Photo credit: Karana
Feeding a growing global population is an immense challenge
Our current diets are straining our planet’s land and water, in large part by the resource-intensive way we produce our food, exacerbated by rising meat consumption. Moreover, the projected global population of 9.8 billion people by 2050 means that we will have an additional 2.2 billion individuals to nourish within the next 30 years.
Meeting the demands of a growing population will necessitate a staggering 56% increase in food production, equivalent to an additional 7400 trillion calories by 2050, according to the World Resources Institute. Thankfully, innovators are taking on the challenge of feeding the world by exploring ways to produce protein more efficiently. The risks are high and the challenges are daunting.
That is why ensuring food security for billions of people will require many approaches – from leveraging technologies like precision fermentation or cultivated meat to scaling up supply chains for sustainable, underutilized crops like jackfruit.
A new approach from familiar ground
Finding new uses for sustainable crops is a high-impact innovation area in alternative proteins. As the startup innovation lead for the Good Food Institute, I have the privilege of witnessing the incredible breadth of strategies employed to tackle the obstacles within our food system. Each week, I engage with founders and companies driven by a shared passion to develop innovative solutions to feed people sustainably, now and into the future.
These innovators are building the future of food. And while doing so, many are thinking about how we not only feed people, but also how we produce food that benefits farmers, promotes reforestation and ecosystem diversity, and staves off climate change. After speaking to many founders worldwide, expanding the toolkit of ingredients and crops available for widespread use is one of the ideas I’m most excited about.
There are more than 50,000 edible plants in the world, but just 15 of them provide approximately 90 percent of the world’s food energy intake.
Diversifying the number of plants prioritized for human consumption is a powerful tool for ensuring food security. There’s a key opportunity to use crops that are adapted to their local climate and contribute to the success of local farming systems. As we push food innovation’s boundaries, returning to familiar but underutilized crops will be key to establishing a sustainable, secure, and just food supply.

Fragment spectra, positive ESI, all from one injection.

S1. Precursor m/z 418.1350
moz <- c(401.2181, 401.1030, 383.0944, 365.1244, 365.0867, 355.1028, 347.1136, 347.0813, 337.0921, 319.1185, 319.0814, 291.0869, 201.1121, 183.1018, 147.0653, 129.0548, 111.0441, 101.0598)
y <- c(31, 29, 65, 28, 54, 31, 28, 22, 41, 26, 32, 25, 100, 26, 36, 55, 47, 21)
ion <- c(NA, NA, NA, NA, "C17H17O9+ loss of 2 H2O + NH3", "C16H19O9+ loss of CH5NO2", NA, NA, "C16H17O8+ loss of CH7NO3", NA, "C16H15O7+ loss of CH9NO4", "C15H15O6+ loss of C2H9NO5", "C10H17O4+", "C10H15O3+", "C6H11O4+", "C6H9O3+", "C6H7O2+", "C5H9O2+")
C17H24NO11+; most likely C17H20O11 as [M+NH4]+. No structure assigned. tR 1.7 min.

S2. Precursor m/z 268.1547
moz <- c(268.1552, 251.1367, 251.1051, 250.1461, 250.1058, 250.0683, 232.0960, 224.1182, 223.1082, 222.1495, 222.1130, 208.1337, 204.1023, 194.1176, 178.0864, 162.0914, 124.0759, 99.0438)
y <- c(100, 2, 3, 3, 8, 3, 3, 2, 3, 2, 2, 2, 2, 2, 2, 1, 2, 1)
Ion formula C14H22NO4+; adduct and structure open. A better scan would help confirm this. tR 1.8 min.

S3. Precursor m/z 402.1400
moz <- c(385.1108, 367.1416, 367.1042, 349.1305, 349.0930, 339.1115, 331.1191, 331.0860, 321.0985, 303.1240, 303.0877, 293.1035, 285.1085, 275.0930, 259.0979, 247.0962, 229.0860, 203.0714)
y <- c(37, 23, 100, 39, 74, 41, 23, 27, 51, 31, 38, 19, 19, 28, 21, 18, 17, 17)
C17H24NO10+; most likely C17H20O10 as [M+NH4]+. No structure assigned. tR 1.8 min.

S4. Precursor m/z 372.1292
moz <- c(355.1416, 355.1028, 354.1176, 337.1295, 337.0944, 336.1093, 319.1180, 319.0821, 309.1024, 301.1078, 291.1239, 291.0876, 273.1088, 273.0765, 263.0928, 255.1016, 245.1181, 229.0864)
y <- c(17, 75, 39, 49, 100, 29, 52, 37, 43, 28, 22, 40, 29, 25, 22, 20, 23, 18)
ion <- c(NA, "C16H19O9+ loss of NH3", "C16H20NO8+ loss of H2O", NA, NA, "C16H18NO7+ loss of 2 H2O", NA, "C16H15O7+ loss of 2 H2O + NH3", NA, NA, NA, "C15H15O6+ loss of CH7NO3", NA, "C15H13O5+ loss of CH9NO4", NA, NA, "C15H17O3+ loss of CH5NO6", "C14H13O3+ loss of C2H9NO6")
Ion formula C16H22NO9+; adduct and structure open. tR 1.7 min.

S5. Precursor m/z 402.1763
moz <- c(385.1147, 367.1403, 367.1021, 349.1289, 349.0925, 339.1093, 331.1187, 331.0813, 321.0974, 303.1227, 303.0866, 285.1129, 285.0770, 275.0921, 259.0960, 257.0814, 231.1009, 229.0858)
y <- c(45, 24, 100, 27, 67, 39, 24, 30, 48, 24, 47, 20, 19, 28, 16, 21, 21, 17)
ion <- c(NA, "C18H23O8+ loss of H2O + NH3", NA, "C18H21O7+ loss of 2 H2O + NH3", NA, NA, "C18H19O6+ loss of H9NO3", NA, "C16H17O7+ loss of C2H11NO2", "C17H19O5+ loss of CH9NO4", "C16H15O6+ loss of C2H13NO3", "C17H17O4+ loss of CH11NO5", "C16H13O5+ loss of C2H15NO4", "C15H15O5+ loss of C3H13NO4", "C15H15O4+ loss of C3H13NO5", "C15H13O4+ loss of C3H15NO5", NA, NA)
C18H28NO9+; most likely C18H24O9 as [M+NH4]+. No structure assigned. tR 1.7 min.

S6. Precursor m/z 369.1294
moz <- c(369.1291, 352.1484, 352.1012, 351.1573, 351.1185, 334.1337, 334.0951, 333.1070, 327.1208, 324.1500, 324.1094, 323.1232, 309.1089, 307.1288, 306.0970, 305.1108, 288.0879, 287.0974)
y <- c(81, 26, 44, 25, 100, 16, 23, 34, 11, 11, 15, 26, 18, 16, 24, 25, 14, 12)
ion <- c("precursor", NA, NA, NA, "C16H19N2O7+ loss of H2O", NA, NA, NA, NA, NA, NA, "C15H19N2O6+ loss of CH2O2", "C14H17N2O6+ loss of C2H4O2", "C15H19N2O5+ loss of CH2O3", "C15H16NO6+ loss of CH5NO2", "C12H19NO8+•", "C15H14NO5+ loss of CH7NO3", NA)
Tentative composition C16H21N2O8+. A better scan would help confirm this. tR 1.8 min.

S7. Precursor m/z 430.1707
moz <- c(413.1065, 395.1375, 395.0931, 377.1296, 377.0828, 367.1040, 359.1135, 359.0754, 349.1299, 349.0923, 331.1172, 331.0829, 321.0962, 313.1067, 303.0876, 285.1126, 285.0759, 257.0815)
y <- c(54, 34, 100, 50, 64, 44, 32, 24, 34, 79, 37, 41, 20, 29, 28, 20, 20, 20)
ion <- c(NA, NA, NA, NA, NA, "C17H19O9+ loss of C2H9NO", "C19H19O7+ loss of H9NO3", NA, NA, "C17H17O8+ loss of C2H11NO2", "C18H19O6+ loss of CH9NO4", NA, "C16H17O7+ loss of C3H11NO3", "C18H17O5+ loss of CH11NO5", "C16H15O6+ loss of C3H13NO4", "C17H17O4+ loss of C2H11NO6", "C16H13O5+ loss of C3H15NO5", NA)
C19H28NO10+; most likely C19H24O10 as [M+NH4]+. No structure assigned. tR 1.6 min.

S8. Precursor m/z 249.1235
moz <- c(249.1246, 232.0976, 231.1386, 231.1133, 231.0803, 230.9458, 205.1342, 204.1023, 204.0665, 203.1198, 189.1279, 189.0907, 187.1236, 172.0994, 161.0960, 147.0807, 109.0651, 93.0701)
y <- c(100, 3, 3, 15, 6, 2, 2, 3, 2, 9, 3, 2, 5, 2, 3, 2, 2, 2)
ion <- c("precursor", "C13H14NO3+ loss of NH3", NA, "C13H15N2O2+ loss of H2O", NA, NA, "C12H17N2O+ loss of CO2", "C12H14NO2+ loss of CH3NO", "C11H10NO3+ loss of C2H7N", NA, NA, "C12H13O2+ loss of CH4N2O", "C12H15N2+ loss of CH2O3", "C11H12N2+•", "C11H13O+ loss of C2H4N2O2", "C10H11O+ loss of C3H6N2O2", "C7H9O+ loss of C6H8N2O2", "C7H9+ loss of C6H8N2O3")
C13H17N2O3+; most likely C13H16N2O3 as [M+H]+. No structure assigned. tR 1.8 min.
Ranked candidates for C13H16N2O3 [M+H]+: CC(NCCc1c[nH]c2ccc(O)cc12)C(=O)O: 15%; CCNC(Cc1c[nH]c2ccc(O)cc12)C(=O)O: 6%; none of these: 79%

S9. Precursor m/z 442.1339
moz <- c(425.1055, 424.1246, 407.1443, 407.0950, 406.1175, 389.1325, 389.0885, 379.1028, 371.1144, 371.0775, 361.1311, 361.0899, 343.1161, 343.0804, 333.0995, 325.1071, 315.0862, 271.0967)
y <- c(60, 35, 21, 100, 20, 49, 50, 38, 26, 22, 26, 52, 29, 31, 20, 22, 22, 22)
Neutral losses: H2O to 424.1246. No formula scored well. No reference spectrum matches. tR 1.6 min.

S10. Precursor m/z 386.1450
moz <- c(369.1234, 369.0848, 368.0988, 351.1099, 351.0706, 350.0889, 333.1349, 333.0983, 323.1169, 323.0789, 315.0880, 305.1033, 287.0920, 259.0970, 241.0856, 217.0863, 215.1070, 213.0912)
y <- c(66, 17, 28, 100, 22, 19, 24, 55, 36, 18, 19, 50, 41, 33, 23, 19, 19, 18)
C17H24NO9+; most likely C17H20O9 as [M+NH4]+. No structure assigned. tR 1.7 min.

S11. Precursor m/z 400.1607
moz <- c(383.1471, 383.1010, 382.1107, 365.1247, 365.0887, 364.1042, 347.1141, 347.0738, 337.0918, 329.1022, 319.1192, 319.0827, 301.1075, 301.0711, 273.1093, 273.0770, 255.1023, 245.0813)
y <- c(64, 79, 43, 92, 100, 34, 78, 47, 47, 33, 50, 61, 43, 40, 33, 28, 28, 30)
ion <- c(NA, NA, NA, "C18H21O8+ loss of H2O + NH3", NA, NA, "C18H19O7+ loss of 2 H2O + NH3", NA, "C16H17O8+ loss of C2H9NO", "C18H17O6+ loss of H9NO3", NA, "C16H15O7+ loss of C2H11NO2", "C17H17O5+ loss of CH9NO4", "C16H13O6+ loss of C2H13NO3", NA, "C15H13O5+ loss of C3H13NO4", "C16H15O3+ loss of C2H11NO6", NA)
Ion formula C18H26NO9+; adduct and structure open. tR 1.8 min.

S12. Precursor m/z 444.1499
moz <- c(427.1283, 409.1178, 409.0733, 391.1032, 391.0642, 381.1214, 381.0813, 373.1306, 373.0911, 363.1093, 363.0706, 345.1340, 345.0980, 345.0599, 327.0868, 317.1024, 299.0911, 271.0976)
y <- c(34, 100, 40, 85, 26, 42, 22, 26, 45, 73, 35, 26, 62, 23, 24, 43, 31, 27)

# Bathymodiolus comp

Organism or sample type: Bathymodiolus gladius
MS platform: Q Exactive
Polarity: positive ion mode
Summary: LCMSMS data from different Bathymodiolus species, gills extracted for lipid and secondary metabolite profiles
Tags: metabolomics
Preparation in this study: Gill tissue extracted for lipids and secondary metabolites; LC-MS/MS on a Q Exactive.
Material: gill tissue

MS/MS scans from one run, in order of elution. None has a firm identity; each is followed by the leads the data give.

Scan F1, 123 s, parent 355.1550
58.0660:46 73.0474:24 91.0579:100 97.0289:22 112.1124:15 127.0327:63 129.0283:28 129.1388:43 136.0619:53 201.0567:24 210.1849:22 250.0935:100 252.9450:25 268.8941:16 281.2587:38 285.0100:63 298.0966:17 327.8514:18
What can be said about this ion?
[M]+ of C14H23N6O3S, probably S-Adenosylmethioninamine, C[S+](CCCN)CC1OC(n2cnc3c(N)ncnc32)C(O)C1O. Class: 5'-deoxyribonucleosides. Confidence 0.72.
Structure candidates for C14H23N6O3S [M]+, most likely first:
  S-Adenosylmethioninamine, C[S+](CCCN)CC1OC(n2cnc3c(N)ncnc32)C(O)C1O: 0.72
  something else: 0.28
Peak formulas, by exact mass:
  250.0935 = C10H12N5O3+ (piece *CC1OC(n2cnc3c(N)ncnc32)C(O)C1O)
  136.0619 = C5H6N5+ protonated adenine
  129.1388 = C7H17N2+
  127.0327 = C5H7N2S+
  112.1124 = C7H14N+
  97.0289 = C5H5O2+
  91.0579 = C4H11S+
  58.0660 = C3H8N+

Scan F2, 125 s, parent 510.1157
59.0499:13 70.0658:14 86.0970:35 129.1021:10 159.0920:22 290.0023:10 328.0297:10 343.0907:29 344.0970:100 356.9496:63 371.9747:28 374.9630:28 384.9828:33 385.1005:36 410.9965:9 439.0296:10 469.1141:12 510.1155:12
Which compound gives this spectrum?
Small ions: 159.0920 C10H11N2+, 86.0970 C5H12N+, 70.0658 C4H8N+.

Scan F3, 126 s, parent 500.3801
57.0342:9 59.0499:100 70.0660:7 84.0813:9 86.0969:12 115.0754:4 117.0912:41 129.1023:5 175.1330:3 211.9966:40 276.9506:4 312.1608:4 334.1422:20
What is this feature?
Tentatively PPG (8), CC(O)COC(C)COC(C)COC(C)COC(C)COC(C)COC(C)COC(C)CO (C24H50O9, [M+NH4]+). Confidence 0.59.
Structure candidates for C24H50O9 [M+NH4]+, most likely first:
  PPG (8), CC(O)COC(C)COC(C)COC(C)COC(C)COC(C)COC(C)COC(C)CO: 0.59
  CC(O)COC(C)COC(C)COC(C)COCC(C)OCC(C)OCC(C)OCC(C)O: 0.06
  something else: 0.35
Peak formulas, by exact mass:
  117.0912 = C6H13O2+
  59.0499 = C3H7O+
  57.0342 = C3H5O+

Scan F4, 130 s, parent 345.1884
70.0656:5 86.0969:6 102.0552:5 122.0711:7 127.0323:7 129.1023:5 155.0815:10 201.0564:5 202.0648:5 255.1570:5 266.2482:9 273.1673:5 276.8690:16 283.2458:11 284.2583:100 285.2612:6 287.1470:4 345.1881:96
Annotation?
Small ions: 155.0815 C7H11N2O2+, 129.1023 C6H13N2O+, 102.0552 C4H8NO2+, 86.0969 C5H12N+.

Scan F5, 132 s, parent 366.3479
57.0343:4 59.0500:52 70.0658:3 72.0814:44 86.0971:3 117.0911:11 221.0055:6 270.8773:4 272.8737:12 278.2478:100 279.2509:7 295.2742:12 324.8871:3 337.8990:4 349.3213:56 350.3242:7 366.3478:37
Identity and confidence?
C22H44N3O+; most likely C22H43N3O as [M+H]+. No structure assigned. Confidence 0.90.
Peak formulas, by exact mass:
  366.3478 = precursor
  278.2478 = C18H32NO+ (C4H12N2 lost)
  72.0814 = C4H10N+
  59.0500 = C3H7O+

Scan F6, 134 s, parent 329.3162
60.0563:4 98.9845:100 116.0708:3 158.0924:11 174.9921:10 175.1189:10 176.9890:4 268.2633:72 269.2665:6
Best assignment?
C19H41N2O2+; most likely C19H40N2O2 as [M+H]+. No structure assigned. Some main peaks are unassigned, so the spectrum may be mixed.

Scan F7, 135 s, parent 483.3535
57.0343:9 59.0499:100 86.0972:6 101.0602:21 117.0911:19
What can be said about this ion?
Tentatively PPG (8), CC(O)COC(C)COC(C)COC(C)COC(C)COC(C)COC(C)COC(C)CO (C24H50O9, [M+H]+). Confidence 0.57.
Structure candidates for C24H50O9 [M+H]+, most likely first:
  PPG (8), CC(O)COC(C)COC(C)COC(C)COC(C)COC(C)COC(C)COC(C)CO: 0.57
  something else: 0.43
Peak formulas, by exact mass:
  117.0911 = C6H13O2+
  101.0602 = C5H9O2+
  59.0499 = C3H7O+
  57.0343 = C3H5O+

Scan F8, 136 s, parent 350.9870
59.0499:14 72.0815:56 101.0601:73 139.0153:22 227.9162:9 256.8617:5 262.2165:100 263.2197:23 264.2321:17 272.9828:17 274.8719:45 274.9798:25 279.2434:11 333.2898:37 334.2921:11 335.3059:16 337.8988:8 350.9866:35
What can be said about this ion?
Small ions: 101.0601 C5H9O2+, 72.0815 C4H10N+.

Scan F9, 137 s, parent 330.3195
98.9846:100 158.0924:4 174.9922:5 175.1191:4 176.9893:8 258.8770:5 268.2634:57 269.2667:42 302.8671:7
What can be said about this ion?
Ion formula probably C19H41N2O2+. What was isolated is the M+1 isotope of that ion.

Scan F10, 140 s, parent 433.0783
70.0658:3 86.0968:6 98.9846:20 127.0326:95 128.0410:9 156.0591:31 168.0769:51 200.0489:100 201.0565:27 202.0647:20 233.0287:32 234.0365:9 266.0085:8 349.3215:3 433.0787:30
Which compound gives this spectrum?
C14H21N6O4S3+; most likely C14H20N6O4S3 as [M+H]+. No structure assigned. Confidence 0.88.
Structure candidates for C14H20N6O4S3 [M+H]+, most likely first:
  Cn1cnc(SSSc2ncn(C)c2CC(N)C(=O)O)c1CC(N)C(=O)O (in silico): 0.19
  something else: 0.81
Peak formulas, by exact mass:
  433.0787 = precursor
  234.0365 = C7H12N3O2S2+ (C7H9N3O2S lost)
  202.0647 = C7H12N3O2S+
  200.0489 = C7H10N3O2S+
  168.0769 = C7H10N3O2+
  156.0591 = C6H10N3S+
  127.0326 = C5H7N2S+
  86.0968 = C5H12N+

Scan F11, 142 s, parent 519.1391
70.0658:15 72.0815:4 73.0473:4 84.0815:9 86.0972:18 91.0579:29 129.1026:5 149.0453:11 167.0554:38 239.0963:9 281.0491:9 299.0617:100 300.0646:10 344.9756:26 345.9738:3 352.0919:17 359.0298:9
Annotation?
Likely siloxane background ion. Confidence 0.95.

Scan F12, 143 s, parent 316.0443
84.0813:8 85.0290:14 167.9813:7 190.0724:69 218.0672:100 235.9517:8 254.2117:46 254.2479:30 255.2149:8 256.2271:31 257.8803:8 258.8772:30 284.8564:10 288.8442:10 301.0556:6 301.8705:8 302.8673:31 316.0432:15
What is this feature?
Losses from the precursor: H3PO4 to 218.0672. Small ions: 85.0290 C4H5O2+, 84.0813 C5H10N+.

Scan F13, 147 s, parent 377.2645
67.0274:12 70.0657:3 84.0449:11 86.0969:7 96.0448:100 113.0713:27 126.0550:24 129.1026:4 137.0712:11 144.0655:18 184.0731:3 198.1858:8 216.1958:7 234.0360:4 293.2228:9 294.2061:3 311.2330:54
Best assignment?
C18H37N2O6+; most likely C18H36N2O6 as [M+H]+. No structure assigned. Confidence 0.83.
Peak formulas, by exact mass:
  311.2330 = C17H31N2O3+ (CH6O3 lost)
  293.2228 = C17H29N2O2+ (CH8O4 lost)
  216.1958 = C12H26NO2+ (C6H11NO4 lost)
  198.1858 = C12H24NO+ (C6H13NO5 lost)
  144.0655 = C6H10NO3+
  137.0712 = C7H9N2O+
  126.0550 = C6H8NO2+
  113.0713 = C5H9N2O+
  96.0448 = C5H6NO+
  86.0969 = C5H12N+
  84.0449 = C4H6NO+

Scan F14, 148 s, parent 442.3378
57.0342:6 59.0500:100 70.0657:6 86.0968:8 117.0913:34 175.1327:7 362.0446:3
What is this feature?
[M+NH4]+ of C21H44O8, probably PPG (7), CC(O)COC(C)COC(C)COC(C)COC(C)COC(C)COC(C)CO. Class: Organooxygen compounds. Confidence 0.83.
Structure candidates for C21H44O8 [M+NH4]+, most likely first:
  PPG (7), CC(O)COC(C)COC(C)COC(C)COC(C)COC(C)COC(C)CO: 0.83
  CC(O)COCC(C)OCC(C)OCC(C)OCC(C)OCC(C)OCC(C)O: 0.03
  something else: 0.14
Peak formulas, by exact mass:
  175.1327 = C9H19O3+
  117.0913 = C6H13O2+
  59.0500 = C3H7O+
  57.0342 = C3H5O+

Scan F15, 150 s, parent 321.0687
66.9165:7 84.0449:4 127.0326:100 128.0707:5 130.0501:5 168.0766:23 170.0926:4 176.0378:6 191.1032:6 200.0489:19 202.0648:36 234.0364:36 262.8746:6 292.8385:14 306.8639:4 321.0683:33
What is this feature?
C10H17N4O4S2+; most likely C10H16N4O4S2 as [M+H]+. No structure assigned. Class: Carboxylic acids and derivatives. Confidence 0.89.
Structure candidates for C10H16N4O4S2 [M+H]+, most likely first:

Photo credit: Karana
An immediate opportunity: The potential of jackfruit
Take jackfruit for instance. In many tropical and subtropical countries where jackfruit is native, it has long been an important but underrated food source for local communities. Sri Lanka, for example, has restrictions on cutting down jackfruit trees due to their importance in the food security of towns and villages. Jackfruit trees are perennial, drought resistant, and hardy– making them essential sources of nourishment for local populations.
Despite this, considerable amounts of jackfruit go to waste every year due to challenges in harvesting and processing the fruit as well as finding appropriate markets. It can be difficult and time-consuming to process jackfruit – they have a tough and spiky exterior, sticky sap, and a fibrous core – and without proper packaging and storage they can quickly spoil. Farmers have struggled to create viable revenue streams for jackfruit due to these issues in a dearth of processing and storage infrastructure and having a less developed marketplace.
This is beginning to change as jackfruit gains global attention as a sustainable and versatile crop due to its adaptability, productivity, and nutritional value. Unripe or young jackfruit, when cooked, has a texture similar to pulled meat and can be used as a primary alt protein ingredient. As global interest in meat alternatives has increased, so has finding new ingredients to meet consumer demand. Jack & Annie’s and Karana are just two companies developing products like chicken nuggets, sausages, pulled pork, and even burgers made with jackfruit. These companies are able to create value-added products that appeal to consumers in more developed markets. They are also developing processing tools and equipment that streamline the steps needed to bring jackfruit to market.
These companies are developing relationships with farmers across the global south to develop new supply chains for jackfruit and bring jackfruit farmers into the global economy.
This added benefit of helping other crops to be more productive is because jackfruit is often grown in agroforestry systems that combine various tree species, crops, and animals in a single farming system. These systems are biodiverse, and sustainable, with each constituent part contributing to the health of the whole. Jackfruit trees provide the foundational shade for other plants like coffee or cacao to thrive and actually contribute to reforestation efforts. Jackfruit trees can withstand high temperatures and drought conditions making them particularly well-suited for areas that are facing climate change.
The growing alt protein market
The growing jackfruit-based products coupled with new processing innovations supports farmers in leveraging this underutilized crop to its fullest potential. And this is just the beginning of how we can unlock and scale nature-based systems in sustainable, equitable, and regenerative ways.
Our novel ingredients series will explore the many crops and approaches creating the next wave of alt protein products. Stay tuned for future blog posts highlighting innovations around fungi, mung beans, seaweed, and so much more!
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